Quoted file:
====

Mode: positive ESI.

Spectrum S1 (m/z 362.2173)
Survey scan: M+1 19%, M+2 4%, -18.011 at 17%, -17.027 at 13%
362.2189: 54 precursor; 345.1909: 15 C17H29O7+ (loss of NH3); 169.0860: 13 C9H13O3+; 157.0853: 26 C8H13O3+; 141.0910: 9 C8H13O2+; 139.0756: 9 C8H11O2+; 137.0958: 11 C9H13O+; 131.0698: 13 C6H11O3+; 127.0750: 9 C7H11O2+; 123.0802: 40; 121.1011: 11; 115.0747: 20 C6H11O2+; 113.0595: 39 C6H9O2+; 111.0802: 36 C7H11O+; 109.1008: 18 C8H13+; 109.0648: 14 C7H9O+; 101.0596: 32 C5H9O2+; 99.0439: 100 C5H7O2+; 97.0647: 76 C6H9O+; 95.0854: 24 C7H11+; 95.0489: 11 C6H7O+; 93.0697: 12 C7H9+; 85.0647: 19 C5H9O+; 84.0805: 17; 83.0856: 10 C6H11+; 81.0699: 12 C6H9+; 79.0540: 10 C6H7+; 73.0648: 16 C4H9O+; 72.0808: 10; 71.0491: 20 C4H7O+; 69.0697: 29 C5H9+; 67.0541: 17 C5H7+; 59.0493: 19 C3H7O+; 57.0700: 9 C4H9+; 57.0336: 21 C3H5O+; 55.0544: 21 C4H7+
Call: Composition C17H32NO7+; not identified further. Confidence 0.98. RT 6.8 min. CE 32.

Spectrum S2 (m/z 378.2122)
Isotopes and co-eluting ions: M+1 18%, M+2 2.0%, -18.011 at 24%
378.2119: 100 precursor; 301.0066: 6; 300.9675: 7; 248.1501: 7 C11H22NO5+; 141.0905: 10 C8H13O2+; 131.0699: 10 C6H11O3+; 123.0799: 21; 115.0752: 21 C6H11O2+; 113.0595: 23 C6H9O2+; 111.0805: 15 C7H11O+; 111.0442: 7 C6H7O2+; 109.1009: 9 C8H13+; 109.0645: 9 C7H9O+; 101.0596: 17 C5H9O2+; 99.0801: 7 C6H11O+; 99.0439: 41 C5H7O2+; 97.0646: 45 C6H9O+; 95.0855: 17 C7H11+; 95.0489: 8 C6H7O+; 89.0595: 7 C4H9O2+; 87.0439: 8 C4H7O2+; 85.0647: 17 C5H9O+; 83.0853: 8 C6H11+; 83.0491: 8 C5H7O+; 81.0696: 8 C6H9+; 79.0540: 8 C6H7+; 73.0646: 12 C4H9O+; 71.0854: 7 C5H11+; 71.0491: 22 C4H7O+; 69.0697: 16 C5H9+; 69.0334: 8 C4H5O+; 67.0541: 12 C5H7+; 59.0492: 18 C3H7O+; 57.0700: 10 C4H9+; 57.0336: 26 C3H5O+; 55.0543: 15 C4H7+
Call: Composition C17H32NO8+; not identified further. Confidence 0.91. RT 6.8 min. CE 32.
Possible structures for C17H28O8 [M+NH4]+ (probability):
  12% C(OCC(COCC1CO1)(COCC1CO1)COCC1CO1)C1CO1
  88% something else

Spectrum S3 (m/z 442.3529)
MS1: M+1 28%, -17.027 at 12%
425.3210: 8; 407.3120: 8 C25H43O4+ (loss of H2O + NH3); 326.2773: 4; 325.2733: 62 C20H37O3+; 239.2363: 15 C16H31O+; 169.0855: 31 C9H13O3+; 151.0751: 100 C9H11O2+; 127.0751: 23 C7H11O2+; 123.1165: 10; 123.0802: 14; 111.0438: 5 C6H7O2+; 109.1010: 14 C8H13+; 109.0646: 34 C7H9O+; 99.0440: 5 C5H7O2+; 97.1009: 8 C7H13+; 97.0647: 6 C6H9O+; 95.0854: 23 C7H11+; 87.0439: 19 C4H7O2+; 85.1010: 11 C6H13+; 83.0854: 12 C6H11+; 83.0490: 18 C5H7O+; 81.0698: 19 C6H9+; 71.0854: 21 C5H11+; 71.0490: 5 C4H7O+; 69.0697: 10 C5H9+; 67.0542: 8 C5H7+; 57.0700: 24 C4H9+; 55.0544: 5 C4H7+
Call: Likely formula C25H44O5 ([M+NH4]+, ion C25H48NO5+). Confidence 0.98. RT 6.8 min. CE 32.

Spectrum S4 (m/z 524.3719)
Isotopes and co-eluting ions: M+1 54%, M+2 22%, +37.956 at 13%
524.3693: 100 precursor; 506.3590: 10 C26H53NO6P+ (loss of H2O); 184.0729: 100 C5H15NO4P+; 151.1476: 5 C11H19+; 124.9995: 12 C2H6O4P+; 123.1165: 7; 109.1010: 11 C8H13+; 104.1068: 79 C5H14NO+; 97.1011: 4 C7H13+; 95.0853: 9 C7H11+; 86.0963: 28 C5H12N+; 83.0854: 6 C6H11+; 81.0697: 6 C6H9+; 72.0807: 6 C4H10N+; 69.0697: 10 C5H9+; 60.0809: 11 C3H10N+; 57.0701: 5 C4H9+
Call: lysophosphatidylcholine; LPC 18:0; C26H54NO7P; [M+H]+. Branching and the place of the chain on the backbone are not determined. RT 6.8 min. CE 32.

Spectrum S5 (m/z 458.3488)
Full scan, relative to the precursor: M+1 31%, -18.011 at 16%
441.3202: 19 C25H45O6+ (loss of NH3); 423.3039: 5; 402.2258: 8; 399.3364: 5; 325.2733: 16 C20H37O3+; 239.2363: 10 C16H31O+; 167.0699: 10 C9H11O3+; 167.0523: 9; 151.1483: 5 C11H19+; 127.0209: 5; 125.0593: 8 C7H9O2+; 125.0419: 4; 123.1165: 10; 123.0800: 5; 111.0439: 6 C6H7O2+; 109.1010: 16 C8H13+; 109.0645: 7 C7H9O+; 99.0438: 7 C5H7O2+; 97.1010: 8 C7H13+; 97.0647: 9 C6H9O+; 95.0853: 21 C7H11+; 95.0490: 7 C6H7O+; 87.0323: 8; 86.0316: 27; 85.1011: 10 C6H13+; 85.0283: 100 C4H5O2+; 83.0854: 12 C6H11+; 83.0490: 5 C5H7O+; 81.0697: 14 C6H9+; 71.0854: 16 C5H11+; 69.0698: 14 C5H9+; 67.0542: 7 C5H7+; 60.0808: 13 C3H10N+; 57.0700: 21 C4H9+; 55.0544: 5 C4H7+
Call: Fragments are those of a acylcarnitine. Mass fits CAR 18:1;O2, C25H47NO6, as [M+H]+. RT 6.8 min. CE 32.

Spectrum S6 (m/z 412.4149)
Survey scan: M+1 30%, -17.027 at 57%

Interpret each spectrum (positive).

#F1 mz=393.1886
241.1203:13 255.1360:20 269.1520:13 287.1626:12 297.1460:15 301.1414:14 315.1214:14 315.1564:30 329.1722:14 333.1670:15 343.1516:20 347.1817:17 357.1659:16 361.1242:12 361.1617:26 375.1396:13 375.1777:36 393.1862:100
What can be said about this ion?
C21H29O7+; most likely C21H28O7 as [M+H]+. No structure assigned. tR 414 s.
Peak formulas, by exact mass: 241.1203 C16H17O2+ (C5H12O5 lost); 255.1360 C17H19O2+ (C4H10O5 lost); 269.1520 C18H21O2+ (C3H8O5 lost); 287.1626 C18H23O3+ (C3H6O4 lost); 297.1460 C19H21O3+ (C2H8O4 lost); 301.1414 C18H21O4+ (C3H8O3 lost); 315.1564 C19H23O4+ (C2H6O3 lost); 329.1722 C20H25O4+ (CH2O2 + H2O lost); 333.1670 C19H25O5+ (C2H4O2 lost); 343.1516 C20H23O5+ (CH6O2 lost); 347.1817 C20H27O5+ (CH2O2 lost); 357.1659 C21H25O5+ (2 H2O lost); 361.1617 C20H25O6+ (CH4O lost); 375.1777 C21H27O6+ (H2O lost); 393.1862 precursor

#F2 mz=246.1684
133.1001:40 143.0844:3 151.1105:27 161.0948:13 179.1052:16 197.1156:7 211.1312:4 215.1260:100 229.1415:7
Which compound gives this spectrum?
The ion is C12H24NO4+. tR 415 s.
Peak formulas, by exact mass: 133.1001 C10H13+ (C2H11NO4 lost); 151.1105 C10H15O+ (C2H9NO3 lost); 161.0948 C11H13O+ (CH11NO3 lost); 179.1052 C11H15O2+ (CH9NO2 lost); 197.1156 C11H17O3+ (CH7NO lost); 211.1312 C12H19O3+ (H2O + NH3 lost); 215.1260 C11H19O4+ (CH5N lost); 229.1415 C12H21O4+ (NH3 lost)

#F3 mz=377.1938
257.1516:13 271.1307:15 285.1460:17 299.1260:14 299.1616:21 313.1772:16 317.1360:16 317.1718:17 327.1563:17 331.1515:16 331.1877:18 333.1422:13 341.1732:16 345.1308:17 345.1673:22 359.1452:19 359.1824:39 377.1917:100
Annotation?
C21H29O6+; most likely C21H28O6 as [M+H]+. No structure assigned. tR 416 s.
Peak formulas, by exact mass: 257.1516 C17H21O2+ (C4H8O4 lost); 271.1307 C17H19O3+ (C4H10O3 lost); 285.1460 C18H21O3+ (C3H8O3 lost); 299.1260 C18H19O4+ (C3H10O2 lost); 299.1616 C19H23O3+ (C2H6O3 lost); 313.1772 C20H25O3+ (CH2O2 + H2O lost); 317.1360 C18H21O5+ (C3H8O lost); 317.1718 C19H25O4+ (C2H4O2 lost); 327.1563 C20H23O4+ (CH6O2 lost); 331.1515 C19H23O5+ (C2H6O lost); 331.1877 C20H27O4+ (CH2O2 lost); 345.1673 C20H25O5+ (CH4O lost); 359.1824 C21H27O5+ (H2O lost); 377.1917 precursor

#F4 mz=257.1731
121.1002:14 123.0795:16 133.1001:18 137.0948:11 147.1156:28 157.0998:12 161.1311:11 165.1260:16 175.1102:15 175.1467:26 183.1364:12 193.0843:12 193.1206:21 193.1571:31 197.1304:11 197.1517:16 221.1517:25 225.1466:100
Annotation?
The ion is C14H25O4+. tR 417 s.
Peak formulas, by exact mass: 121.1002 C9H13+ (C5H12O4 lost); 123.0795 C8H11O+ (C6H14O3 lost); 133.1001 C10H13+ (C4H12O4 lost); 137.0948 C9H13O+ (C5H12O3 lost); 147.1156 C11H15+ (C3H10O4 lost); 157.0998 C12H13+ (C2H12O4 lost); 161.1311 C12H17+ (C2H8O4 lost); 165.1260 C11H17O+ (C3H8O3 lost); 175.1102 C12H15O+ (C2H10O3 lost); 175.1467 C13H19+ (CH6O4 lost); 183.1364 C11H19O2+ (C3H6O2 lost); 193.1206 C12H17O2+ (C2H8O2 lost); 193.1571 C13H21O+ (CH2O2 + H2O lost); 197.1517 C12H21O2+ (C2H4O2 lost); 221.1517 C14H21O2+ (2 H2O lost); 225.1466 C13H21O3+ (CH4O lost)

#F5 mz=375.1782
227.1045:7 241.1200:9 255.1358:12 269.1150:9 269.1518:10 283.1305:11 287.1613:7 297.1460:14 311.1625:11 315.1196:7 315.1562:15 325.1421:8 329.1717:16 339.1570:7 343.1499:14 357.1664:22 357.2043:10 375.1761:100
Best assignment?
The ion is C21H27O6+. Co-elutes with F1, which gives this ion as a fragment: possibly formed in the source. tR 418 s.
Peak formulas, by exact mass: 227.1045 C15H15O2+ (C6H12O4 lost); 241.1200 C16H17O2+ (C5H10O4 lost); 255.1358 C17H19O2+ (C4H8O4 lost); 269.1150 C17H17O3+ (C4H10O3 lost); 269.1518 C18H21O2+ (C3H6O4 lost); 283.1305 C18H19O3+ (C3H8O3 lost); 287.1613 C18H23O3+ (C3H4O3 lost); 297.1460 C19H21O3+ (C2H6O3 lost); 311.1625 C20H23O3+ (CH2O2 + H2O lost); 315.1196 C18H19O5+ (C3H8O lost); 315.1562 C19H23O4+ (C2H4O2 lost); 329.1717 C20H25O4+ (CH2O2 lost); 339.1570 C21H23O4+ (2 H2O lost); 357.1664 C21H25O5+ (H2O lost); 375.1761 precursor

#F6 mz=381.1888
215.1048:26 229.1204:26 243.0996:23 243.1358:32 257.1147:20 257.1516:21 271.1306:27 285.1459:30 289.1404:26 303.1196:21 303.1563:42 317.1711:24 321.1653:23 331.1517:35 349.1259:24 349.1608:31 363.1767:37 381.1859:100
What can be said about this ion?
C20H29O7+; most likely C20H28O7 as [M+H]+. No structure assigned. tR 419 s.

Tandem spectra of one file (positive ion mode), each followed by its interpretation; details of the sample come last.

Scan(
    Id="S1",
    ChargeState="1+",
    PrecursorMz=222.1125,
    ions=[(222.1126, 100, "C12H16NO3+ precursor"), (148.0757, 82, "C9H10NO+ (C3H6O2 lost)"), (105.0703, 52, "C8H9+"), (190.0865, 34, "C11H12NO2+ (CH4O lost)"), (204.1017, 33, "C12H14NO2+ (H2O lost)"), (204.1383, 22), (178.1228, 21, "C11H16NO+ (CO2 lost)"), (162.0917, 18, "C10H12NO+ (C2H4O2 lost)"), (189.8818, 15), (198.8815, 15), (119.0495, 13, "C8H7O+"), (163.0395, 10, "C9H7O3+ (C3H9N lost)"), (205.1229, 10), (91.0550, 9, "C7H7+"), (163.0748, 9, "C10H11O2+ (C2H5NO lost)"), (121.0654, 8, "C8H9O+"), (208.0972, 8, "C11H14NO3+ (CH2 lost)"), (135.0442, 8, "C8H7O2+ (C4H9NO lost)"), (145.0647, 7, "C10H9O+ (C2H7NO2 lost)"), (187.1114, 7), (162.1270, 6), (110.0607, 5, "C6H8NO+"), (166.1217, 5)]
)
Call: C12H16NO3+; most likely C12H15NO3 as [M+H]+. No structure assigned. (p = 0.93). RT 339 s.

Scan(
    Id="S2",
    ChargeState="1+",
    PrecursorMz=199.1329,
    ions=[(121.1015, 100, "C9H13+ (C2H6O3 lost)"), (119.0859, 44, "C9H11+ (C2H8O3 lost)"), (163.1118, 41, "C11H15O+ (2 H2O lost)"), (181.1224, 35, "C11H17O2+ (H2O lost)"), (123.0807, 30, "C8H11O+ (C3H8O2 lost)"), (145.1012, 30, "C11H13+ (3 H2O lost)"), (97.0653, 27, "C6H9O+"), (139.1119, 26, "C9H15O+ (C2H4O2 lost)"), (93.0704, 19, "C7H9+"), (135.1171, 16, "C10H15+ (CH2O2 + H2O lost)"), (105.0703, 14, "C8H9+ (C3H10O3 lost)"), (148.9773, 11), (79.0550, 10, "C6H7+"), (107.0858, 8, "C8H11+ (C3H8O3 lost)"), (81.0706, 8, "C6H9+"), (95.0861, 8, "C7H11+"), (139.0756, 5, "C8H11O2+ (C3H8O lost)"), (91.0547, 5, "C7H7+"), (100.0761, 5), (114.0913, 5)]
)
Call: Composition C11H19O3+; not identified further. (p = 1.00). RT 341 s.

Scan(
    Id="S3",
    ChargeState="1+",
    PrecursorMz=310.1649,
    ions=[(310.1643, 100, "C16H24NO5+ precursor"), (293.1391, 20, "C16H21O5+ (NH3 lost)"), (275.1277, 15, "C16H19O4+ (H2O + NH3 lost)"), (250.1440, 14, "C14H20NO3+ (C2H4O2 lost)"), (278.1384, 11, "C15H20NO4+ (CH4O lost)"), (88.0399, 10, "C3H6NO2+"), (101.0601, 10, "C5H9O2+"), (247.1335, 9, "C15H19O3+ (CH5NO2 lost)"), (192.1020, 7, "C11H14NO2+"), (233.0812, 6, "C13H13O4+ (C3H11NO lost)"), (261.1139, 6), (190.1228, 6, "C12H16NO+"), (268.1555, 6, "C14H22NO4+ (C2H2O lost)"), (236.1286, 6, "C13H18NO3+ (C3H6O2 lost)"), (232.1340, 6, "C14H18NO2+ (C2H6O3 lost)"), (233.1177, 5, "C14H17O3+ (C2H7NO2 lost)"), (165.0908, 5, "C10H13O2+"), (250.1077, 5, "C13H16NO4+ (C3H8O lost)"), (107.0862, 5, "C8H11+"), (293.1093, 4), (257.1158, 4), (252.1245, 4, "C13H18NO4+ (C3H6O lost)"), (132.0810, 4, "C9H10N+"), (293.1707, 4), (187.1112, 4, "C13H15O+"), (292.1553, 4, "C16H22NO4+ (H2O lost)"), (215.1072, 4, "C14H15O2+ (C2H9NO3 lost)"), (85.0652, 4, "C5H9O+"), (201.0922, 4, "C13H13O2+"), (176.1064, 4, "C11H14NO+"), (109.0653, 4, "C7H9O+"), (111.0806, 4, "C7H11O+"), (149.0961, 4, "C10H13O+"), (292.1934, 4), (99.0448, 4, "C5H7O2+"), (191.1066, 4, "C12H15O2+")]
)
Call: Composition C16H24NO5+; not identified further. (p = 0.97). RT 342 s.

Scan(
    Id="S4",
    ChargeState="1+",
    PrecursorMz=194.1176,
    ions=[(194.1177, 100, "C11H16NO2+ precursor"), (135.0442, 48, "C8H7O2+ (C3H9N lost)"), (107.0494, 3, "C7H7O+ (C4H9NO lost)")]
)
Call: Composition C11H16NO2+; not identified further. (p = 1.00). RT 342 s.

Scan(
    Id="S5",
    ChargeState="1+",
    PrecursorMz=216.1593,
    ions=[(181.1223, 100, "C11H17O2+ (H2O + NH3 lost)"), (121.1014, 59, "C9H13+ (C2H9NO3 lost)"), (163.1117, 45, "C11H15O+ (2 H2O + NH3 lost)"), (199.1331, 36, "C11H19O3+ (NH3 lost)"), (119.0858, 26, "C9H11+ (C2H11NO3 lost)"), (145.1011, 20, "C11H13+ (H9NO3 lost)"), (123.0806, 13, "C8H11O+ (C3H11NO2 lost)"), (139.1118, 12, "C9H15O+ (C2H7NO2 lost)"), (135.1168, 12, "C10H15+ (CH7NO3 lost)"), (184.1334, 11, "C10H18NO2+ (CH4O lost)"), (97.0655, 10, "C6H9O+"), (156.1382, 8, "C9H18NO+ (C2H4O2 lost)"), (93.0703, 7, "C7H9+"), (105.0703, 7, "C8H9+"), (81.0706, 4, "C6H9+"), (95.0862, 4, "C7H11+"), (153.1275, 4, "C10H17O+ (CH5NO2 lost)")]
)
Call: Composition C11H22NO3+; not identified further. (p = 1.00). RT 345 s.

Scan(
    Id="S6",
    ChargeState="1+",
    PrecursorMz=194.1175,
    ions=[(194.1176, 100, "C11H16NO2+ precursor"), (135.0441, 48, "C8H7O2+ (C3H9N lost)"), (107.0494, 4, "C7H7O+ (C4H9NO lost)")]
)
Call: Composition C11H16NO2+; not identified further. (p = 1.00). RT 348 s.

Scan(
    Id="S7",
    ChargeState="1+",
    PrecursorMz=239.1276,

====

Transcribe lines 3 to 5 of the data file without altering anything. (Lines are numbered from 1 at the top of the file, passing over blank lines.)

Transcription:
Survey scan: M+1 19%, M+2 4%, -18.011 at 17%, -17.027 at 13%
362.2189: 54 precursor; 345.1909: 15 C17H29O7+ (loss of NH3); 169.0860: 13 C9H13O3+; 157.0853: 26 C8H13O3+; 141.0910: 9 C8H13O2+; 139.0756: 9 C8H11O2+; 137.0958: 11 C9H13O+; 131.0698: 13 C6H11O3+; 127.0750: 9 C7H11O2+; 123.0802: 40; 121.1011: 11; 115.0747: 20 C6H11O2+; 113.0595: 39 C6H9O2+; 111.0802: 36 C7H11O+; 109.1008: 18 C8H13+; 109.0648: 14 C7H9O+; 101.0596: 32 C5H9O2+; 99.0439: 100 C5H7O2+; 97.0647: 76 C6H9O+; 95.0854: 24 C7H11+; 95.0489: 11 C6H7O+; 93.0697: 12 C7H9+; 85.0647: 19 C5H9O+; 84.0805: 17; 83.0856: 10 C6H11+; 81.0699: 12 C6H9+; 79.0540: 10 C6H7+; 73.0648: 16 C4H9O+; 72.0808: 10; 71.0491: 20 C4H7O+; 69.0697: 29 C5H9+; 67.0541: 17 C5H7+; 59.0493: 19 C3H7O+; 57.0700: 9 C4H9+; 57.0336: 21 C3H5O+; 55.0544: 21 C4H7+
Call: Composition C17H32NO7+; not identified further. Confidence 0.98. RT 6.8 min. CE 32.